Friday, May 30, 2008

Hillary Clinton Wishes She Was a Republican

There's less than a minute left on the game clock in the primary season game of hoops, and Hillary Clinton is down by 200. She's still trying, still reacting to things Barack Obama does and says, and organizing protests at DNC meetings; in other words, she's fouling like crazy in order to extend the game. After all, Obama is only a mediocre free-throw shooter. But after the last primaries on June 3, the shot clock will be off, and she should be able to call off the horses and let Obama dribble the clock out until the convention in August.

If only Hillary Clinton was a Republican, she would have already locked up the nomination.

I had heard that if the Democrats used the delegate-selection system that Republicans use, then Clinton would be ahead in delegates, but I couldn't find any numbers to tell me exactly by how much. So I charted the delegates won by Obama and Clinton on a primary by primary basis in real life and as if they were apportioned using whichever rules the GOP was using in that contest. In most states, the Republicans use winner-take-all or winner-take-most, but there are a few (e.g. Iowa, North Carolina) where the splits are more proportional to the popular vote. I had to guess on some contests (particularly the winner-take-almost-all primaries), but I have come up with (I think) a fairly reasonable estimate of the difference between the number of pledged delegates Clinton would have and the number of pledged delegates Obama would have if the Democrats copied the Republican's rules, shown below.

Hillary Clinton is down by around 162 pledged delegates in real life, but she's up by around 429 pledged delegates in the GOP-style fantasy situation. Her chances are slim at best, and people are calling for her to quit campaigning and step aside at a deficit of 162. But if Obama had a deficit of more than 2.5 times that, he'd already have had to quit and yield to the mathematical certainty of a Clinton nomination.

So why fuck around with delegates, respective political parties? This is supposed to be a government where people directly elect representatives. Yet even the general election we have the electoral college, not the people, deciding who the next commander-in-chief will be, and sometimes the result can be very different. Why should the political parties mimic this inane system? Since a 600-delegate swing exists when different rules are in play, why must we mess around with unnecessary layers of representative amalgamation that serve only to distort the will of the people?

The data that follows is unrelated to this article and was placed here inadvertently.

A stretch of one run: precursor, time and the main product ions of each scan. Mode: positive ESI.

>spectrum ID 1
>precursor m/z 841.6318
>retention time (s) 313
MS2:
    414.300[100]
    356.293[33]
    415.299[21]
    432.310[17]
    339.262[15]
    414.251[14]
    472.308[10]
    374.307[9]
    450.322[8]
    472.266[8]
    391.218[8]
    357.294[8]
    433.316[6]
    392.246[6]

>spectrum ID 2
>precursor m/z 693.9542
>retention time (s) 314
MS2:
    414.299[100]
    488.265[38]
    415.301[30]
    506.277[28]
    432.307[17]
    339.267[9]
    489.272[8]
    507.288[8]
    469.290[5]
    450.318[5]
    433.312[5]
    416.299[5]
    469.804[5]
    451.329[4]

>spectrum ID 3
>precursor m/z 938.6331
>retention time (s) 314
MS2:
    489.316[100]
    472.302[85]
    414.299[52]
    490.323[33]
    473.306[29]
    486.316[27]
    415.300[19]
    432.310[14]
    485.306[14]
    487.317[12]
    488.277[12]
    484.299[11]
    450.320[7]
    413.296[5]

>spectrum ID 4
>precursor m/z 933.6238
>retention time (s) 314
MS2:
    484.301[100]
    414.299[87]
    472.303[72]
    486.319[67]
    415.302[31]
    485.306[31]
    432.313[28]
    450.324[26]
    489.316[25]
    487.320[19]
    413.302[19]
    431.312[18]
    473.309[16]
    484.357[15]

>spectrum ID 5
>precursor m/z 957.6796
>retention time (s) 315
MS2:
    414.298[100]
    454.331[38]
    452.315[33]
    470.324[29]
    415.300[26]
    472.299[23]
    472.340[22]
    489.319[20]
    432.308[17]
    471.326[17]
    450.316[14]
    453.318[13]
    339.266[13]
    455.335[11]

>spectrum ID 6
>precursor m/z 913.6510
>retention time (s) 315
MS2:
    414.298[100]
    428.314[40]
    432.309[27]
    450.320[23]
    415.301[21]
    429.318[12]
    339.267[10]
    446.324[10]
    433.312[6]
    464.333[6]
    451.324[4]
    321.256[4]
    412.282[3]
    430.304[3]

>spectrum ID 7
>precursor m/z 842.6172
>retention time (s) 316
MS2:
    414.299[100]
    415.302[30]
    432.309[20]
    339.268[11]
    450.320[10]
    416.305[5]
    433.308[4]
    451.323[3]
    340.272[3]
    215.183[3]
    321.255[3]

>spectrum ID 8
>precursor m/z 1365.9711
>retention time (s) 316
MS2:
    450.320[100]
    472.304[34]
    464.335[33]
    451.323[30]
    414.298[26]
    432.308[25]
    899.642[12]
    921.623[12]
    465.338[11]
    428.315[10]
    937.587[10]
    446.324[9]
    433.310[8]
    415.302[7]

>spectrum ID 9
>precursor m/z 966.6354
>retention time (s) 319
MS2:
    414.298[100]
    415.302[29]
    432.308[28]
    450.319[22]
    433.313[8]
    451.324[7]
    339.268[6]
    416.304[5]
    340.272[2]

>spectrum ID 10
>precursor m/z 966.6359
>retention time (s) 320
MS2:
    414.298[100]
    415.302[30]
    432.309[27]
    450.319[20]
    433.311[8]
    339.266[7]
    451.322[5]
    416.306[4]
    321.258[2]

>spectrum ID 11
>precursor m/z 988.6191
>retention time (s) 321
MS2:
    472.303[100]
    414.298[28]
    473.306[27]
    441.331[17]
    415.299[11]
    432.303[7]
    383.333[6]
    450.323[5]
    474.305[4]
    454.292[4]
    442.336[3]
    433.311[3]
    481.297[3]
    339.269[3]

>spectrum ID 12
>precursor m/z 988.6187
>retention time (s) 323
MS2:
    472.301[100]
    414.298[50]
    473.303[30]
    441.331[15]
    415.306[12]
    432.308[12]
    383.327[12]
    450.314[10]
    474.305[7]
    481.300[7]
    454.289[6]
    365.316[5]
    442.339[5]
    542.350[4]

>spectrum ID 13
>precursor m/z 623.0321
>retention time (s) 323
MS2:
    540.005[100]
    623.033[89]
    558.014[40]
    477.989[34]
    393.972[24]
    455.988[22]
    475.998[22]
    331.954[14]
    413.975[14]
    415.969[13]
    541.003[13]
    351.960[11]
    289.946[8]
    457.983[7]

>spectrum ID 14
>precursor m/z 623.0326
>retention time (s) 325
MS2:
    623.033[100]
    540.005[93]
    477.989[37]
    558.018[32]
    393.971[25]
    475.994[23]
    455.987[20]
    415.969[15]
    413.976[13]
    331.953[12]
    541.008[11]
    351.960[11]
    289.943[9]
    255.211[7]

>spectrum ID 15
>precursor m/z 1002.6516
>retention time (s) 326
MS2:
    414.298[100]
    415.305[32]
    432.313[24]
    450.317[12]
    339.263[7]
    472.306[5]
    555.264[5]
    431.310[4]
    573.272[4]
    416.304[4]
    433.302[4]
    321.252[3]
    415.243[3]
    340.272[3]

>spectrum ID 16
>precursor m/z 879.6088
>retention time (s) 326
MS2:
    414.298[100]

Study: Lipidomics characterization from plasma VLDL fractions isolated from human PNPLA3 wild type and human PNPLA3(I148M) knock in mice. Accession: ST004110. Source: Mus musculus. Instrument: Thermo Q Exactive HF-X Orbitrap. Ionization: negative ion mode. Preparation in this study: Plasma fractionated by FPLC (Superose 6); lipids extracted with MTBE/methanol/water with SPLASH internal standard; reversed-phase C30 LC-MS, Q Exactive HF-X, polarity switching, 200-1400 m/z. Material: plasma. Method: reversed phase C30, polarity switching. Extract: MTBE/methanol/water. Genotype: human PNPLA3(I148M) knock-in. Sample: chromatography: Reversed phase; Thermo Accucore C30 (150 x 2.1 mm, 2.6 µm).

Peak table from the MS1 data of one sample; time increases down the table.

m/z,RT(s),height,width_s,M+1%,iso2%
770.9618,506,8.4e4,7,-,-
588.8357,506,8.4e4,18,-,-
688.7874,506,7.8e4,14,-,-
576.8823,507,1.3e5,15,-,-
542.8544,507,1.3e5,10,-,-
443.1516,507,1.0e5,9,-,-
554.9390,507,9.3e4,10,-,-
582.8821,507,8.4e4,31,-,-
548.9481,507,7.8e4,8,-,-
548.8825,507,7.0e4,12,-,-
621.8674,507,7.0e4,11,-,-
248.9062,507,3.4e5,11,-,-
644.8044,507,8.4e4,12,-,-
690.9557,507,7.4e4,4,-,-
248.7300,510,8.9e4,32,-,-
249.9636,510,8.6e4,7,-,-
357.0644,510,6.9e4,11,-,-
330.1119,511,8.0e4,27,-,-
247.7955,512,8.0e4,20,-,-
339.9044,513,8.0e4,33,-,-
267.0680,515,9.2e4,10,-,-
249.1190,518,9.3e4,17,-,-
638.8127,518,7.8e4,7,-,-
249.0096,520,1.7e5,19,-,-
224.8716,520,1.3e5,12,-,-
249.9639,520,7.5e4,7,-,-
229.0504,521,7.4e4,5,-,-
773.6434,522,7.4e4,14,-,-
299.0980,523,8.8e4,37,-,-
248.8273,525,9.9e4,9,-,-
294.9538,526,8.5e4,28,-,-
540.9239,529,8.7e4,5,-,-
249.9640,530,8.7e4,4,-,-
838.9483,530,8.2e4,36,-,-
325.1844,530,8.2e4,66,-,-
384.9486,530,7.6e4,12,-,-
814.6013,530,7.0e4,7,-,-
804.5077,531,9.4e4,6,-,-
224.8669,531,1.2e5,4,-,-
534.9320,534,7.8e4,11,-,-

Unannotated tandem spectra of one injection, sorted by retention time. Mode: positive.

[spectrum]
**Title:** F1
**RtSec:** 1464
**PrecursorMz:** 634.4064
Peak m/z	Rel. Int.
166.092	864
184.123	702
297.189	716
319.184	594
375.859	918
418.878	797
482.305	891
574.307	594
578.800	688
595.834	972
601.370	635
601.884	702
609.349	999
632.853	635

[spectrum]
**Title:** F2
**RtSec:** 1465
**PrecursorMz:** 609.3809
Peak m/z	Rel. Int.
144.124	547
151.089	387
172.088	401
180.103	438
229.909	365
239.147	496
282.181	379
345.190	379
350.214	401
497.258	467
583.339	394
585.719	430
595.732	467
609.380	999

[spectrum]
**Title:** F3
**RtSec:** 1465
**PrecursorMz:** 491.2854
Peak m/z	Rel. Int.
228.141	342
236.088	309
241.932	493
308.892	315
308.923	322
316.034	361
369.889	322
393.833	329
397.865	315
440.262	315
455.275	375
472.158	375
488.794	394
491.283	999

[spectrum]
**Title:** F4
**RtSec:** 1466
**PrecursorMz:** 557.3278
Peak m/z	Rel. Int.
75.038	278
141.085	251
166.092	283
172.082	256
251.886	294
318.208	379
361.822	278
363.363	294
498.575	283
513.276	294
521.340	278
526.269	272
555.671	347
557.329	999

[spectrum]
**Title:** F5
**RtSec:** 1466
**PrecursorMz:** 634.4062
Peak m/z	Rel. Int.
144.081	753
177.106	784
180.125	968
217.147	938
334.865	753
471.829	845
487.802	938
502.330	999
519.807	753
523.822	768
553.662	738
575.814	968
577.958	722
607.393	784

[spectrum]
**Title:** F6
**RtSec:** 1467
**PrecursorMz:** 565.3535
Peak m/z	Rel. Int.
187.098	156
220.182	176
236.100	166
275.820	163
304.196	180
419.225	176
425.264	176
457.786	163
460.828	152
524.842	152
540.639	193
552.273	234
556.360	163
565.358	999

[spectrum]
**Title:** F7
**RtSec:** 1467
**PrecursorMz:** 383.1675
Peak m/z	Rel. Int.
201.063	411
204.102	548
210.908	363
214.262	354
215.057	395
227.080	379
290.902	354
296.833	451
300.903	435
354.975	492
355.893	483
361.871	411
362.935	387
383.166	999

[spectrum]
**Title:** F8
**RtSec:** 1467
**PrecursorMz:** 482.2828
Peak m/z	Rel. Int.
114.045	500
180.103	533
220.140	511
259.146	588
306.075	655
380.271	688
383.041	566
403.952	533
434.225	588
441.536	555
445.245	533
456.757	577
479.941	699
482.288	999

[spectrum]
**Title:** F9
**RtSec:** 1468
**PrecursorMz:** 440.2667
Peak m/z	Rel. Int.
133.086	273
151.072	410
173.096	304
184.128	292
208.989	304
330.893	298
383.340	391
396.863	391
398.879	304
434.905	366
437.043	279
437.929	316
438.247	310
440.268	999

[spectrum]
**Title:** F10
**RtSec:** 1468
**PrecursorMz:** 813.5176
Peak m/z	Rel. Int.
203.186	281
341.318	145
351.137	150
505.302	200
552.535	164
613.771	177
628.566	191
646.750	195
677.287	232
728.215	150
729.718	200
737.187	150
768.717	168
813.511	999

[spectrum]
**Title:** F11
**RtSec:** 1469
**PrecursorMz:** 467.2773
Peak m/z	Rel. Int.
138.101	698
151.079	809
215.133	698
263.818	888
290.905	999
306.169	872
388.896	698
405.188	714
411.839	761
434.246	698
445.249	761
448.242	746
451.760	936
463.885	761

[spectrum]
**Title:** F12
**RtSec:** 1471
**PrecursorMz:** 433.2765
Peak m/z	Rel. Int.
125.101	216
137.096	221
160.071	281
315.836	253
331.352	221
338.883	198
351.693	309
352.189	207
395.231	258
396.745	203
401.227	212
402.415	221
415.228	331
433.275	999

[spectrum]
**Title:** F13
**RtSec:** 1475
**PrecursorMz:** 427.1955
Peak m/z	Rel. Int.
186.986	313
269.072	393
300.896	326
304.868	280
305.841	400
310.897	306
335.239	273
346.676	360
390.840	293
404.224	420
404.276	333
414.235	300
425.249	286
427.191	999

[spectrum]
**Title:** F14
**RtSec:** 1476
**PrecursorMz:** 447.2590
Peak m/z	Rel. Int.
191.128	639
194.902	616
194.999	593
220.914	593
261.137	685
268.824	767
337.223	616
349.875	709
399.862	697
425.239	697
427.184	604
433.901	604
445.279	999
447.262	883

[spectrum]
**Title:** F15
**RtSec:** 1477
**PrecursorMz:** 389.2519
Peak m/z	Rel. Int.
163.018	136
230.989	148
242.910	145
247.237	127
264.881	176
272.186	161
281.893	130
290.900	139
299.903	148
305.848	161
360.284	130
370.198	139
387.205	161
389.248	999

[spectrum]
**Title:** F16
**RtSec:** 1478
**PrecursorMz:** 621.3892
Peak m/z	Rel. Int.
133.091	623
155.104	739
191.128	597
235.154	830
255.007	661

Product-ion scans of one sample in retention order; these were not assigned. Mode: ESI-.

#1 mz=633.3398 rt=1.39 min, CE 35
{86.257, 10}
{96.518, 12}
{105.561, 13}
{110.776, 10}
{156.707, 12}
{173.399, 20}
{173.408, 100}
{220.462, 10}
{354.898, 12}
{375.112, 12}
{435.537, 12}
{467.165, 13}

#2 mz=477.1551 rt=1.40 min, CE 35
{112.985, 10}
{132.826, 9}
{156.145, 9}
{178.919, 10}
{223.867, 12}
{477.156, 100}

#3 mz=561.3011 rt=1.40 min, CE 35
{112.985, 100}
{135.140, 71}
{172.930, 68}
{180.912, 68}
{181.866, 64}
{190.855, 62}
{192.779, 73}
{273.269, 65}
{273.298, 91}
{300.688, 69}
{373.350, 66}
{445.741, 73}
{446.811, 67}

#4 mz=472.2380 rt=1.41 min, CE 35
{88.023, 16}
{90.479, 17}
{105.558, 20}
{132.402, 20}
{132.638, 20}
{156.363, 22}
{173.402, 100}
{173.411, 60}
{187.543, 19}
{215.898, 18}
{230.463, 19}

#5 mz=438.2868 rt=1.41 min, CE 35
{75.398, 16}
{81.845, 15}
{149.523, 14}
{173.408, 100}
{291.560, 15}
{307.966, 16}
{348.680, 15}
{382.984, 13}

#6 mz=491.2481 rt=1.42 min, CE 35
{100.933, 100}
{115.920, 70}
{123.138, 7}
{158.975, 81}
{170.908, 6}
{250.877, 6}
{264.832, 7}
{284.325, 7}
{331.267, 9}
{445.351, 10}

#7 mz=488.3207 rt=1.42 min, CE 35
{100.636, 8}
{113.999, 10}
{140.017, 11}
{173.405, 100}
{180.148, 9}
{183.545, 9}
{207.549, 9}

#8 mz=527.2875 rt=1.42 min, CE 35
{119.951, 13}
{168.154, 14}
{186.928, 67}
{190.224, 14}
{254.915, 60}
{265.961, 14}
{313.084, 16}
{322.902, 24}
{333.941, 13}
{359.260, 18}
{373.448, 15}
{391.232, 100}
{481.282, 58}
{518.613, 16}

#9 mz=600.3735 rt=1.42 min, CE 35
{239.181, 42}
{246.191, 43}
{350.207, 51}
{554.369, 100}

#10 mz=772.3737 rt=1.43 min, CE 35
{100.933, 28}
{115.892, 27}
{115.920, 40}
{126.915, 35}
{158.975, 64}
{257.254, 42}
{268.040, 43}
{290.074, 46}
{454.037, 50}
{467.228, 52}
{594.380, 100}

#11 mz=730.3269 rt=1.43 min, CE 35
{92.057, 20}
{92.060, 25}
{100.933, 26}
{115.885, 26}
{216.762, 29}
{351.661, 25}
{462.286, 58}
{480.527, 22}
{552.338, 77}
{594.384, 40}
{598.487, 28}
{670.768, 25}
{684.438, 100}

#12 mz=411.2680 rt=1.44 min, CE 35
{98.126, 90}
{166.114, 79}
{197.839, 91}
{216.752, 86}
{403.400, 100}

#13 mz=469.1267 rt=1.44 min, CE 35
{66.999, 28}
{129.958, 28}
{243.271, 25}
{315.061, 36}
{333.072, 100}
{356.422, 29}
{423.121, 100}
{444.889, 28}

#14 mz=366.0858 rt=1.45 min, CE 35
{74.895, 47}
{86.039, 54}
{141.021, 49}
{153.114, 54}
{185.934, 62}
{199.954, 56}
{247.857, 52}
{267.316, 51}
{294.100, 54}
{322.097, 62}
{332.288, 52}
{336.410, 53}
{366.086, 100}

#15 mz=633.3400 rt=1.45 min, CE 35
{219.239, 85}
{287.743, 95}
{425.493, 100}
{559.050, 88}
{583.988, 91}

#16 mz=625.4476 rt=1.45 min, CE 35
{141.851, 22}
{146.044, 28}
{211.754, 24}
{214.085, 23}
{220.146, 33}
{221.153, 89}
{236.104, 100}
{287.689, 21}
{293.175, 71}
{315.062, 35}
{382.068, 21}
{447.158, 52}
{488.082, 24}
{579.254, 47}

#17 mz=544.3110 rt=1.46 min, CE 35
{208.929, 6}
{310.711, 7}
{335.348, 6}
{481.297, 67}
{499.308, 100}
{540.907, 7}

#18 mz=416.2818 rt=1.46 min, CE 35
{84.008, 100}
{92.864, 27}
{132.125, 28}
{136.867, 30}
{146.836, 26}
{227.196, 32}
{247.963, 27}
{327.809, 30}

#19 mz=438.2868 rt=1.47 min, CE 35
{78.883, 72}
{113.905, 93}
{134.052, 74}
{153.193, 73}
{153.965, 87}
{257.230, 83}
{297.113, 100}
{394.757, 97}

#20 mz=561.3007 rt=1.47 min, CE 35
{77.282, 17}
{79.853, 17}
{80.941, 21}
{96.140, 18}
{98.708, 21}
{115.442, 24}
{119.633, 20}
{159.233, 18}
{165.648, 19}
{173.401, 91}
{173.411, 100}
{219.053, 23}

Wednesday, May 07, 2008

Who's the Real Democrat?

This post is probably written a week or two late but I've been a bit busy recently.

Hillary Clinton has been making the absolutely ludicrous argument that she makes a better general election candidate because the traditionally blue states have selected her as their Democratic nominee rather than Barack Obama. This is insane for three reasons.

1. The Democratic primary has very little bearing on how the states will elect the president in November. Somehow I just don't see California, New York, New Jersey and most of New England voting for John McCain in November. Blue states don't turn into red states just because their shade of blue didn't prevail. Just ask Vermont.

2. If the democratic primary did have anything to do with the general election, wouldn't it be better if a candidate showed broad appeal from independents and some Republicans rather than narrow appeal from the hard-core leftist party members who would be more likely to vote a straight party ticket anyways? In general elections, the moderate voters will always determine the outcome of an election, since it is almost inconceivable to attract support from both the far-left and the far-right with no support from the middle (unless you're Ron Paul). Therefore, it would seem to me that the candidate the voters in the middle prefer should be the most viable candidate in November. Typically Democrats in red states tend to me more moderate than their blue state brothers, so if you're trying to pick off a few reddish swing states to win an election (Colorado, Missouri), you want to get in good with those Democrats. Admittedly, winning hard-core red states like Utah or Montana doesn't really say anything about the viability of the candidate in the general election, but it's for the same reason that winning Massachusetts and California doesn't say anything about the viability of the candidate.

3. Clinton could be arguing that not being able to win blue states means that Obama is not a true Democrat and does not share Democratic values. But take a look at these maps:

If these were general election maps, which color do you think would represent the Democratic nominee? Would it be blue which is found mostly in small rural communities, or would it be green which is found in large numbers in the big cities? In Ohio, Tennessee, Indiana, Missouri and Texas, Barack Obama (green) won the cities, which almost always go Democratic. In Pennsylvania, he won Philly big. The man won in San Francisco for god's sake! And yet, Hillary Clinton thinks that Barack Obama can't win these blue states. I hate to tell her, but Obama's support in these states came from the same people that will be voting for the Democrat in November, while Hillary's came from the rural towns and counties that will colored bright red on CNN's maps in November.

So, this is a really dumb argument that could favor either candidate.

(Thanks for the maps, NY Times)